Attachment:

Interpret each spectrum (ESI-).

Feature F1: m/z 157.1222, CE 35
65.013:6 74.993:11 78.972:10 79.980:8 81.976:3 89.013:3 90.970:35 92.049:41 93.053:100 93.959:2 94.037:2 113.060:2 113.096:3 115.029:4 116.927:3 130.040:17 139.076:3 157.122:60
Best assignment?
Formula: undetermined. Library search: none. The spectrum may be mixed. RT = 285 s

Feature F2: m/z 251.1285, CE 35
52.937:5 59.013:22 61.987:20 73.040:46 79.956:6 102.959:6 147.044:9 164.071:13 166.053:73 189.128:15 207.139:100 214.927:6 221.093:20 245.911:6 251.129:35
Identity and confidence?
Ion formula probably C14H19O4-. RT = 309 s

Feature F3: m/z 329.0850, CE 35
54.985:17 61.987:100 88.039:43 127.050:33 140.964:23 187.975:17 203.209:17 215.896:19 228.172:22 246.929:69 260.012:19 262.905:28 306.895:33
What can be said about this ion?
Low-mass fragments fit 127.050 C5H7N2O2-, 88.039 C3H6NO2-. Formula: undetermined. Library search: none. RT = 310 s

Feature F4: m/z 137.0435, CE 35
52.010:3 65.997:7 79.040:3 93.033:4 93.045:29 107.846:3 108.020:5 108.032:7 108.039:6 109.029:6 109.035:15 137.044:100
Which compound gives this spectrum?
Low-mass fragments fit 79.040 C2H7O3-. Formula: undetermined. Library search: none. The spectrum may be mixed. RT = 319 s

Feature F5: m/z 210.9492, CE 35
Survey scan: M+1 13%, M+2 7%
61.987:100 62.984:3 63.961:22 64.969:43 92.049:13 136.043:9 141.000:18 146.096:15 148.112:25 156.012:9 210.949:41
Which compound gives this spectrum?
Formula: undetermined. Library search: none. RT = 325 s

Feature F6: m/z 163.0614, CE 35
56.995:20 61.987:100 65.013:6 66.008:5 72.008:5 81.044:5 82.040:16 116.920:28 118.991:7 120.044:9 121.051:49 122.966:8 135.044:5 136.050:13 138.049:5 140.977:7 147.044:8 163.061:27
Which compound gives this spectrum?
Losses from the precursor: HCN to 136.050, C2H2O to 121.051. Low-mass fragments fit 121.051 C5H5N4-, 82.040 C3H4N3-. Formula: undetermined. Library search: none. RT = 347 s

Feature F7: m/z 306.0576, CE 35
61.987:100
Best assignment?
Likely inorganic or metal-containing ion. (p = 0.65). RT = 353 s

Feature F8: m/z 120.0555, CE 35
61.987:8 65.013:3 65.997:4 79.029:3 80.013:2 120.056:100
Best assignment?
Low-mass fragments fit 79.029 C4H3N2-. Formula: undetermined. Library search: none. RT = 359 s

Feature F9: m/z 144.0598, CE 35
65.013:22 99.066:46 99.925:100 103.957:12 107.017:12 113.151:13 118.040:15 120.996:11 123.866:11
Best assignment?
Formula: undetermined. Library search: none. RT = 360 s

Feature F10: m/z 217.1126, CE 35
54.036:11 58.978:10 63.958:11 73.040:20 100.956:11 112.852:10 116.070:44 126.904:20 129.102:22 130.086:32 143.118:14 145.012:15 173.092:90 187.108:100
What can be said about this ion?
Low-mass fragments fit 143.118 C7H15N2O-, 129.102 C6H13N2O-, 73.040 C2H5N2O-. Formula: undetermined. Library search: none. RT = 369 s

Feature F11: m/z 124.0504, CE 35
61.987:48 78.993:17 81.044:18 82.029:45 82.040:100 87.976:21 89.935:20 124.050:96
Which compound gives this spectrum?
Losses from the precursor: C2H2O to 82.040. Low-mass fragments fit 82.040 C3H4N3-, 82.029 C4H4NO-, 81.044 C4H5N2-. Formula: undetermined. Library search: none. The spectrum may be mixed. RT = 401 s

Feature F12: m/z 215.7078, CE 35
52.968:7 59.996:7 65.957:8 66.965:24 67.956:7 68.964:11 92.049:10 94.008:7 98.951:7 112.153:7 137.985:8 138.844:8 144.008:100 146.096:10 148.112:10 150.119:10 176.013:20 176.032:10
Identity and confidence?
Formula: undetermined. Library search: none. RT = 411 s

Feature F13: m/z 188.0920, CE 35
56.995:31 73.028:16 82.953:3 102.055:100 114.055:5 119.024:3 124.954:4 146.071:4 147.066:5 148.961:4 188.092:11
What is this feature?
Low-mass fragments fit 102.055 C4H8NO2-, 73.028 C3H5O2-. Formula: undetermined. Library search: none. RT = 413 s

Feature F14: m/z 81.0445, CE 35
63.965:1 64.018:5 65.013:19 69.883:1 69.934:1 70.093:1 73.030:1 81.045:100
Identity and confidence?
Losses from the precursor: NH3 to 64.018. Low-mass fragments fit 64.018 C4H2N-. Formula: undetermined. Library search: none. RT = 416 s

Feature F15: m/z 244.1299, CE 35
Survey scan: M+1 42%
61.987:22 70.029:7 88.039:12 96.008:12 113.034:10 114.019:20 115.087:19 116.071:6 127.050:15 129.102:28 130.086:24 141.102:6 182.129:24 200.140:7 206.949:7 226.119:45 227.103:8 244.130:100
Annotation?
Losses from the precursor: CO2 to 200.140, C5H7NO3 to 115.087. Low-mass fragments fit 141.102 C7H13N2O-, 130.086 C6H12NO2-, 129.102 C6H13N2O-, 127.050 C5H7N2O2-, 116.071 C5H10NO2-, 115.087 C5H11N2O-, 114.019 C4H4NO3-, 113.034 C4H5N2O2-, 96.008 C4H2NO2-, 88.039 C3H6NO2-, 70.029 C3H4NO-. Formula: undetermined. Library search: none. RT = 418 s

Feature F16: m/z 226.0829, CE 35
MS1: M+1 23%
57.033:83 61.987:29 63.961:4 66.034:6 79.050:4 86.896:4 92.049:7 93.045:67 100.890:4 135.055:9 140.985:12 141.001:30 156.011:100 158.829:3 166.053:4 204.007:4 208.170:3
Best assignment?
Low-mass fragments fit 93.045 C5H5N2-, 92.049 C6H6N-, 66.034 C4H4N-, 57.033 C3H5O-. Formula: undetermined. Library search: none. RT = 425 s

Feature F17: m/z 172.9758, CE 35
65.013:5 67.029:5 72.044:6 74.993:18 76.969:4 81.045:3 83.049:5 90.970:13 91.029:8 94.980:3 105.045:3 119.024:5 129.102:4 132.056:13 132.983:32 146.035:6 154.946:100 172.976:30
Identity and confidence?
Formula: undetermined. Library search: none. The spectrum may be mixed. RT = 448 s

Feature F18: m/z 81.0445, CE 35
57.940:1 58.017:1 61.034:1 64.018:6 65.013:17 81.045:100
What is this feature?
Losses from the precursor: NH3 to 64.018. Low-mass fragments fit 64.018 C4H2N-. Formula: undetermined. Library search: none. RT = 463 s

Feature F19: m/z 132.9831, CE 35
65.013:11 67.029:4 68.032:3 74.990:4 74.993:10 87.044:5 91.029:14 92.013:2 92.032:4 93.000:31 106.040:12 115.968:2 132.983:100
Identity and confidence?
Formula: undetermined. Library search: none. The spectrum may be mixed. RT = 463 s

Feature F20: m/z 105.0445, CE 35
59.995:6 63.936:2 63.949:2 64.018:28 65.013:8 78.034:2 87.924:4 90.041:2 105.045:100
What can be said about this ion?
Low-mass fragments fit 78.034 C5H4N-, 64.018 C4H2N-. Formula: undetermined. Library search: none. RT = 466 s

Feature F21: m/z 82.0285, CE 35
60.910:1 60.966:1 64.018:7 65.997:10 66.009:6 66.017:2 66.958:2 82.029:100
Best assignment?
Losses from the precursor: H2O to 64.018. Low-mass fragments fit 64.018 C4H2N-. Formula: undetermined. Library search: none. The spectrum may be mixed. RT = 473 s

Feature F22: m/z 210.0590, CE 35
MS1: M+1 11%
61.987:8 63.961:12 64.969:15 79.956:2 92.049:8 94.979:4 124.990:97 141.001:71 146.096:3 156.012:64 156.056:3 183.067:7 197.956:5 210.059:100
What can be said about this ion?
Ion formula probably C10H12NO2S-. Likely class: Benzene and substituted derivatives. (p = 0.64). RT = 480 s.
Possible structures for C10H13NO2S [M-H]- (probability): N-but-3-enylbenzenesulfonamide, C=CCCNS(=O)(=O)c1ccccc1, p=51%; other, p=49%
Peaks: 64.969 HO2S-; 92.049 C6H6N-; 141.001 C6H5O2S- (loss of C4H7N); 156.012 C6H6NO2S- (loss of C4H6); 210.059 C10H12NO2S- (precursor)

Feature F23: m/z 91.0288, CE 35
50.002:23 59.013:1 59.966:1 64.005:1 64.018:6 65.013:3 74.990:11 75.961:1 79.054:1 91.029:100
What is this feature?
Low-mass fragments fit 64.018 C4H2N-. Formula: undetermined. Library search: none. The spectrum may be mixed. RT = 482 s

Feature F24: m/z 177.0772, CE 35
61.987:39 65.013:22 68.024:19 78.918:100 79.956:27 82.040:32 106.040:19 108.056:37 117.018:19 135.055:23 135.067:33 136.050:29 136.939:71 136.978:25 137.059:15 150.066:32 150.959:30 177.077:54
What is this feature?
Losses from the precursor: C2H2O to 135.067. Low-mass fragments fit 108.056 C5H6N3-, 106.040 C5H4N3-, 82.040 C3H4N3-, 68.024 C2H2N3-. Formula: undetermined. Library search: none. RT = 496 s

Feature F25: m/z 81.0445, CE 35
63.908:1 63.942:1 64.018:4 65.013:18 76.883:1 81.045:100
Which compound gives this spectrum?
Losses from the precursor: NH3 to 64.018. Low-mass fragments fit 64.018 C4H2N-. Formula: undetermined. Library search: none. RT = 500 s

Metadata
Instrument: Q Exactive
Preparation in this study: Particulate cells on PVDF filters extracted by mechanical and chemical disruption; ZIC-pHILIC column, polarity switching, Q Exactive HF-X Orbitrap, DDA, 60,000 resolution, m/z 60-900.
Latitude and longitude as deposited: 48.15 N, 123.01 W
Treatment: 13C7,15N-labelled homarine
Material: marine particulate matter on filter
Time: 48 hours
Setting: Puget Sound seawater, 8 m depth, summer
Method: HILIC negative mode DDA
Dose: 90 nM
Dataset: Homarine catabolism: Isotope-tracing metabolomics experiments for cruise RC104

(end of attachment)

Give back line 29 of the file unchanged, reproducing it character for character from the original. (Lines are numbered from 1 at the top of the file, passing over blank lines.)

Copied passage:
Best assignment?